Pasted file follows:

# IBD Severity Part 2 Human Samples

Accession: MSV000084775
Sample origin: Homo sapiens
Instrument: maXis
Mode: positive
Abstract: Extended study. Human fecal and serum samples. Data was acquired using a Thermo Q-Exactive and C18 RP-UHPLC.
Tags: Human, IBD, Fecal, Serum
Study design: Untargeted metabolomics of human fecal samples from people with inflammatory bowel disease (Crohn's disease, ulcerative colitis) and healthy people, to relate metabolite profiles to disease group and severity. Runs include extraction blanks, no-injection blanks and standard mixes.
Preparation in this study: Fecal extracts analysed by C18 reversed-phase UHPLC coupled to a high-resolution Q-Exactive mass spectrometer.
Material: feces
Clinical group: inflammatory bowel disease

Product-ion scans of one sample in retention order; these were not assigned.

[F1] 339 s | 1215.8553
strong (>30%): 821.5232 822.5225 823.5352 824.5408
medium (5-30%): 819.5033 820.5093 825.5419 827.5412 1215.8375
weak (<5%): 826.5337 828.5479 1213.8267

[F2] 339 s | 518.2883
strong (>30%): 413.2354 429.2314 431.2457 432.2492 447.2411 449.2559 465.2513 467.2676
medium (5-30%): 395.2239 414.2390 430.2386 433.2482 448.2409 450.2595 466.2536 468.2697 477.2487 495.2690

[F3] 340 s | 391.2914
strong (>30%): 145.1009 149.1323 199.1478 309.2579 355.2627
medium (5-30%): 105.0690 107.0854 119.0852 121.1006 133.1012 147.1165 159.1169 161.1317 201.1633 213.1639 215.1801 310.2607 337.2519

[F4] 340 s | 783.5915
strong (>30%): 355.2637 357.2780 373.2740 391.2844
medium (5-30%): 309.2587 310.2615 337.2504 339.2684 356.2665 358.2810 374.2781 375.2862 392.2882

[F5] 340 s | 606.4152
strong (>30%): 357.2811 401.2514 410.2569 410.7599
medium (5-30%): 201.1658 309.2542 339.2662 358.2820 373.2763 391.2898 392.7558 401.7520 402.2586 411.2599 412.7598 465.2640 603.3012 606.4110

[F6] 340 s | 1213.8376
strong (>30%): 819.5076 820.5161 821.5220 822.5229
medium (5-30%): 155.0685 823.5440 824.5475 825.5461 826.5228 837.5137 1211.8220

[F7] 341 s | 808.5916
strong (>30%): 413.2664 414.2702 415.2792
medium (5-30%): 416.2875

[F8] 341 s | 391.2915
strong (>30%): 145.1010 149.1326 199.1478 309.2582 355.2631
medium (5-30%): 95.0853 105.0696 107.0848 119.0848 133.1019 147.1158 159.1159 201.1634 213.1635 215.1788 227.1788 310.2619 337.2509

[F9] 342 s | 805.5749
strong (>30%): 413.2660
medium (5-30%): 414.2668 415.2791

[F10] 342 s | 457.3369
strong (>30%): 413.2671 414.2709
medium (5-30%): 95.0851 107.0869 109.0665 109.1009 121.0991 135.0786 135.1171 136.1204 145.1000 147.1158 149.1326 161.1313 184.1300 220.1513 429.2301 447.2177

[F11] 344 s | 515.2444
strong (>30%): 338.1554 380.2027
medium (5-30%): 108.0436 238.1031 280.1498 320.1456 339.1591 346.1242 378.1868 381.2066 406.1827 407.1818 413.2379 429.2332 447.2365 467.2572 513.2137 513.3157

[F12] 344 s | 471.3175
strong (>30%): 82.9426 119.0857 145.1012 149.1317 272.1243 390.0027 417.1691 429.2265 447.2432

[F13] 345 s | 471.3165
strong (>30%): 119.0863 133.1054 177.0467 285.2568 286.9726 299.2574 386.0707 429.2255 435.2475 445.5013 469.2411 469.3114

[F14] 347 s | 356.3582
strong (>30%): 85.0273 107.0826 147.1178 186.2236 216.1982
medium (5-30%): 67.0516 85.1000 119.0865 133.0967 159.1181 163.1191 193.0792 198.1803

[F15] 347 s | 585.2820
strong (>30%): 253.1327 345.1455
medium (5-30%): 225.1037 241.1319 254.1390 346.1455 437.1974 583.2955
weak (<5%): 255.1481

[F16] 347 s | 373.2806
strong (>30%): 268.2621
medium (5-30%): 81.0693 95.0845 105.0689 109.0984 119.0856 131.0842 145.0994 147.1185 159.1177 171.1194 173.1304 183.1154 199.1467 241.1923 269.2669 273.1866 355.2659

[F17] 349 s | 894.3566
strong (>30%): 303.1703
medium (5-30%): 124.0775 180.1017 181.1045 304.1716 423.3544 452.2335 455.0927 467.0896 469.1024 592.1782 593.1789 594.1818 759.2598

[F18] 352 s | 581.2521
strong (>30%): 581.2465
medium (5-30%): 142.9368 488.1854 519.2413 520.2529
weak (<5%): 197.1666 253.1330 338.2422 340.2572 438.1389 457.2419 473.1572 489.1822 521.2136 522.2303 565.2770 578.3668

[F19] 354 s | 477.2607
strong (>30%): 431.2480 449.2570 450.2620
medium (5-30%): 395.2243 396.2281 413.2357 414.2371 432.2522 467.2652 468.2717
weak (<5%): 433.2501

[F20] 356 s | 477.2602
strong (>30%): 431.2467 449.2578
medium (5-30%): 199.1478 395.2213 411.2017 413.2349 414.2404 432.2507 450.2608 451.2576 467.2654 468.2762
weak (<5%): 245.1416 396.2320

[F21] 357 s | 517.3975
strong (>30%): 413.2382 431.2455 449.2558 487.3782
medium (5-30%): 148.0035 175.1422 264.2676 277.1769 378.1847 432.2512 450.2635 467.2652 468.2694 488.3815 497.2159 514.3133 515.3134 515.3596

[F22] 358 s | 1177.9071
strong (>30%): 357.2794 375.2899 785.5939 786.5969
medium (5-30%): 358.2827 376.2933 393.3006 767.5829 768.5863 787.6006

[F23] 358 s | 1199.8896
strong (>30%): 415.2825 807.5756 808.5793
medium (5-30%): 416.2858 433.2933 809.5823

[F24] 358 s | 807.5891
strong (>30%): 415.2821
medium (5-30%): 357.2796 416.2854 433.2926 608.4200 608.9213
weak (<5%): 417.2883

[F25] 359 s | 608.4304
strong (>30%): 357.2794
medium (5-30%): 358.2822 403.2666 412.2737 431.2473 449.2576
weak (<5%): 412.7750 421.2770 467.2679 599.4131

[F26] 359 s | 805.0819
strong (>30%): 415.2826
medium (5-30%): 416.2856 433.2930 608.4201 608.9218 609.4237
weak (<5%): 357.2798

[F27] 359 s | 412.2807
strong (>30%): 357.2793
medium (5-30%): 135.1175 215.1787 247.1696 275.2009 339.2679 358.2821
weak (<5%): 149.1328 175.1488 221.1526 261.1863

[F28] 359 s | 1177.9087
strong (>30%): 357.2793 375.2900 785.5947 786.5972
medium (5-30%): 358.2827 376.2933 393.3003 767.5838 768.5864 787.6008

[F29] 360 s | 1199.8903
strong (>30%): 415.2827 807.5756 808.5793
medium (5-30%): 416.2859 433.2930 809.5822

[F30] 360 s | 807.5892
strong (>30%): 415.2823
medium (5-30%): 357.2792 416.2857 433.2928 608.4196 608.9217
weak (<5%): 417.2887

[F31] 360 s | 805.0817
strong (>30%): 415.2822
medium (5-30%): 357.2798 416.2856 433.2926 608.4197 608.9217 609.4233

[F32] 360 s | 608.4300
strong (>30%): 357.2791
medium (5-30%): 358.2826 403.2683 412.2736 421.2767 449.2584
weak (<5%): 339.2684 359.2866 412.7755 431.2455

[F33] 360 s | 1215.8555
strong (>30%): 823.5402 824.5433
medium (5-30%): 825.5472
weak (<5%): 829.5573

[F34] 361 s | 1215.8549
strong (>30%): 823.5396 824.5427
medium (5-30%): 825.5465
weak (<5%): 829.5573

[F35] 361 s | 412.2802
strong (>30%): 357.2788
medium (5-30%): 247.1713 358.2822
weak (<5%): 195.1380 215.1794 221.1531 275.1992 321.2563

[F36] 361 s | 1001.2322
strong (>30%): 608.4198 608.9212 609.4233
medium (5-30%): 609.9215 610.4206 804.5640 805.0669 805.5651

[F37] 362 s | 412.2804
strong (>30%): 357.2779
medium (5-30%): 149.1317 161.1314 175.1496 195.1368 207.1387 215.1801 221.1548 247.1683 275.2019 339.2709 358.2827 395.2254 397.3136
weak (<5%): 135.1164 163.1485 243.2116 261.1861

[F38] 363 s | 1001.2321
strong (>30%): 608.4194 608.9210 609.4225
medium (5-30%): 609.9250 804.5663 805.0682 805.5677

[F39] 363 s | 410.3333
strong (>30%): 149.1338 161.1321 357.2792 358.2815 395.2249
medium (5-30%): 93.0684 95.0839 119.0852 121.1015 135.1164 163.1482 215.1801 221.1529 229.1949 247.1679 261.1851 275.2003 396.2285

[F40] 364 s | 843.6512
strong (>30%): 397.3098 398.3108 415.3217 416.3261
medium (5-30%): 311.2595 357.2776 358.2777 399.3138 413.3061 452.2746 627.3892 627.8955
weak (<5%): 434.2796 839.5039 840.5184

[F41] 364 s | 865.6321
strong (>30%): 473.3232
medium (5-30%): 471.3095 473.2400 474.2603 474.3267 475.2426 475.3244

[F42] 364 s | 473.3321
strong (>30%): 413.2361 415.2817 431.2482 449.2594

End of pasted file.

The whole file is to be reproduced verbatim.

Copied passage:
# IBD Severity Part 2 Human Samples

Accession: MSV000084775
Sample origin: Homo sapiens
Instrument: maXis
Mode: positive
Abstract: Extended study. Human fecal and serum samples. Data was acquired using a Thermo Q-Exactive and C18 RP-UHPLC.
Tags: Human, IBD, Fecal, Serum
Study design: Untargeted metabolomics of human fecal samples from people with inflammatory bowel disease (Crohn's disease, ulcerative colitis) and healthy people, to relate metabolite profiles to disease group and severity. Runs include extraction blanks, no-injection blanks and standard mixes.
Preparation in this study: Fecal extracts analysed by C18 reversed-phase UHPLC coupled to a high-resolution Q-Exactive mass spectrometer.
Material: feces
Clinical group: inflammatory bowel disease

Product-ion scans of one sample in retention order; these were not assigned.

[F1] 339 s | 1215.8553
strong (>30%): 821.5232 822.5225 823.5352 824.5408
medium (5-30%): 819.5033 820.5093 825.5419 827.5412 1215.8375
weak (<5%): 826.5337 828.5479 1213.8267

[F2] 339 s | 518.2883
strong (>30%): 413.2354 429.2314 431.2457 432.2492 447.2411 449.2559 465.2513 467.2676
medium (5-30%): 395.2239 414.2390 430.2386 433.2482 448.2409 450.2595 466.2536 468.2697 477.2487 495.2690

[F3] 340 s | 391.2914
strong (>30%): 145.1009 149.1323 199.1478 309.2579 355.2627
medium (5-30%): 105.0690 107.0854 119.0852 121.1006 133.1012 147.1165 159.1169 161.1317 201.1633 213.1639 215.1801 310.2607 337.2519

[F4] 340 s | 783.5915
strong (>30%): 355.2637 357.2780 373.2740 391.2844
medium (5-30%): 309.2587 310.2615 337.2504 339.2684 356.2665 358.2810 374.2781 375.2862 392.2882

[F5] 340 s | 606.4152
strong (>30%): 357.2811 401.2514 410.2569 410.7599
medium (5-30%): 201.1658 309.2542 339.2662 358.2820 373.2763 391.2898 392.7558 401.7520 402.2586 411.2599 412.7598 465.2640 603.3012 606.4110

[F6] 340 s | 1213.8376
strong (>30%): 819.5076 820.5161 821.5220 822.5229
medium (5-30%): 155.0685 823.5440 824.5475 825.5461 826.5228 837.5137 1211.8220

[F7] 341 s | 808.5916
strong (>30%): 413.2664 414.2702 415.2792
medium (5-30%): 416.2875

[F8] 341 s | 391.2915
strong (>30%): 145.1010 149.1326 199.1478 309.2582 355.2631
medium (5-30%): 95.0853 105.0696 107.0848 119.0848 133.1019 147.1158 159.1159 201.1634 213.1635 215.1788 227.1788 310.2619 337.2509

[F9] 342 s | 805.5749
strong (>30%): 413.2660
medium (5-30%): 414.2668 415.2791

[F10] 342 s | 457.3369
strong (>30%): 413.2671 414.2709
medium (5-30%): 95.0851 107.0869 109.0665 109.1009 121.0991 135.0786 135.1171 136.1204 145.1000 147.1158 149.1326 161.1313 184.1300 220.1513 429.2301 447.2177

[F11] 344 s | 515.2444
strong (>30%): 338.1554 380.2027
medium (5-30%): 108.0436 238.1031 280.1498 320.1456 339.1591 346.1242 378.1868 381.2066 406.1827 407.1818 413.2379 429.2332 447.2365 467.2572 513.2137 513.3157

[F12] 344 s | 471.3175
strong (>30%): 82.9426 119.0857 145.1012 149.1317 272.1243 390.0027 417.1691 429.2265 447.2432

[F13] 345 s | 471.3165
strong (>30%): 119.0863 133.1054 177.0467 285.2568 286.9726 299.2574 386.0707 429.2255 435.2475 445.5013 469.2411 469.3114

[F14] 347 s | 356.3582
strong (>30%): 85.0273 107.0826 147.1178 186.2236 216.1982
medium (5-30%): 67.0516 85.1000 119.0865 133.0967 159.1181 163.1191 193.0792 198.1803

[F15] 347 s | 585.2820
strong (>30%): 253.1327 345.1455
medium (5-30%): 225.1037 241.1319 254.1390 346.1455 437.1974 583.2955
weak (<5%): 255.1481

[F16] 347 s | 373.2806
strong (>30%): 268.2621
medium (5-30%): 81.0693 95.0845 105.0689 109.0984 119.0856 131.0842 145.0994 147.1185 159.1177 171.1194 173.1304 183.1154 199.1467 241.1923 269.2669 273.1866 355.2659

[F17] 349 s | 894.3566
strong (>30%): 303.1703
medium (5-30%): 124.0775 180.1017 181.1045 304.1716 423.3544 452.2335 455.0927 467.0896 469.1024 592.1782 593.1789 594.1818 759.2598

[F18] 352 s | 581.2521
strong (>30%): 581.2465
medium (5-30%): 142.9368 488.1854 519.2413 520.2529
weak (<5%): 197.1666 253.1330 338.2422 340.2572 438.1389 457.2419 473.1572 489.1822 521.2136 522.2303 565.2770 578.3668

[F19] 354 s | 477.2607
strong (>30%): 431.2480 449.2570 450.2620
medium (5-30%): 395.2243 396.2281 413.2357 414.2371 432.2522 467.2652 468.2717
weak (<5%): 433.2501

[F20] 356 s | 477.2602
strong (>30%): 431.2467 449.2578
medium (5-30%): 199.1478 395.2213 411.2017 413.2349 414.2404 432.2507 450.2608 451.2576 467.2654 468.2762
weak (<5%): 245.1416 396.2320

[F21] 357 s | 517.3975
strong (>30%): 413.2382 431.2455 449.2558 487.3782
medium (5-30%): 148.0035 175.1422 264.2676 277.1769 378.1847 432.2512 450.2635 467.2652 468.2694 488.3815 497.2159 514.3133 515.3134 515.3596

[F22] 358 s | 1177.9071
strong (>30%): 357.2794 375.2899 785.5939 786.5969
medium (5-30%): 358.2827 376.2933 393.3006 767.5829 768.5863 787.6006

[F23] 358 s | 1199.8896
strong (>30%): 415.2825 807.5756 808.5793
medium (5-30%): 416.2858 433.2933 809.5823

[F24] 358 s | 807.5891
strong (>30%): 415.2821
medium (5-30%): 357.2796 416.2854 433.2926 608.4200 608.9213
weak (<5%): 417.2883

[F25] 359 s | 608.4304
strong (>30%): 357.2794
medium (5-30%): 358.2822 403.2666 412.2737 431.2473 449.2576
weak (<5%): 412.7750 421.2770 467.2679 599.4131

[F26] 359 s | 805.0819
strong (>30%): 415.2826
medium (5-30%): 416.2856 433.2930 608.4201 608.9218 609.4237
weak (<5%): 357.2798

[F27] 359 s | 412.2807
strong (>30%): 357.2793
medium (5-30%): 135.1175 215.1787 247.1696 275.2009 339.2679 358.2821
weak (<5%): 149.1328 175.1488 221.1526 261.1863

[F28] 359 s | 1177.9087
strong (>30%): 357.2793 375.2900 785.5947 786.5972
medium (5-30%): 358.2827 376.2933 393.3003 767.5838 768.5864 787.6008

[F29] 360 s | 1199.8903
strong (>30%): 415.2827 807.5756 808.5793
medium (5-30%): 416.2859 433.2930 809.5822

[F30] 360 s | 807.5892
strong (>30%): 415.2823
medium (5-30%): 357.2792 416.2857 433.2928 608.4196 608.9217
weak (<5%): 417.2887

[F31] 360 s | 805.0817
strong (>30%): 415.2822
medium (5-30%): 357.2798 416.2856 433.2926 608.4197 608.9217 609.4233

[F32] 360 s | 608.4300
strong (>30%): 357.2791
medium (5-30%): 358.2826 403.2683 412.2736 421.2767 449.2584
weak (<5%): 339.2684 359.2866 412.7755 431.2455

[F33] 360 s | 1215.8555
strong (>30%): 823.5402 824.5433
medium (5-30%): 825.5472
weak (<5%): 829.5573

[F34] 361 s | 1215.8549
strong (>30%): 823.5396 824.5427
medium (5-30%): 825.5465
weak (<5%): 829.5573

[F35] 361 s | 412.2802
strong (>30%): 357.2788
medium (5-30%): 247.1713 358.2822
weak (<5%): 195.1380 215.1794 221.1531 275.1992 321.2563

[F36] 361 s | 1001.2322
strong (>30%): 608.4198 608.9212 609.4233
medium (5-30%): 609.9215 610.4206 804.5640 805.0669 805.5651

[F37] 362 s | 412.2804
strong (>30%): 357.2779
medium (5-30%): 149.1317 161.1314 175.1496 195.1368 207.1387 215.1801 221.1548 247.1683 275.2019 339.2709 358.2827 395.2254 397.3136
weak (<5%): 135.1164 163.1485 243.2116 261.1861

[F38] 363 s | 1001.2321
strong (>30%): 608.4194 608.9210 609.4225
medium (5-30%): 609.9250 804.5663 805.0682 805.5677

[F39] 363 s | 410.3333
strong (>30%): 149.1338 161.1321 357.2792 358.2815 395.2249
medium (5-30%): 93.0684 95.0839 119.0852 121.1015 135.1164 163.1482 215.1801 221.1529 229.1949 247.1679 261.1851 275.2003 396.2285

[F40] 364 s | 843.6512
strong (>30%): 397.3098 398.3108 415.3217 416.3261
medium (5-30%): 311.2595 357.2776 358.2777 399.3138 413.3061 452.2746 627.3892 627.8955
weak (<5%): 434.2796 839.5039 840.5184

[F41] 364 s | 865.6321
strong (>30%): 473.3232
medium (5-30%): 471.3095 473.2400 474.2603 474.3267 475.2426 475.3244

[F42] 364 s | 473.3321
strong (>30%): 413.2361 415.2817 431.2482 449.2594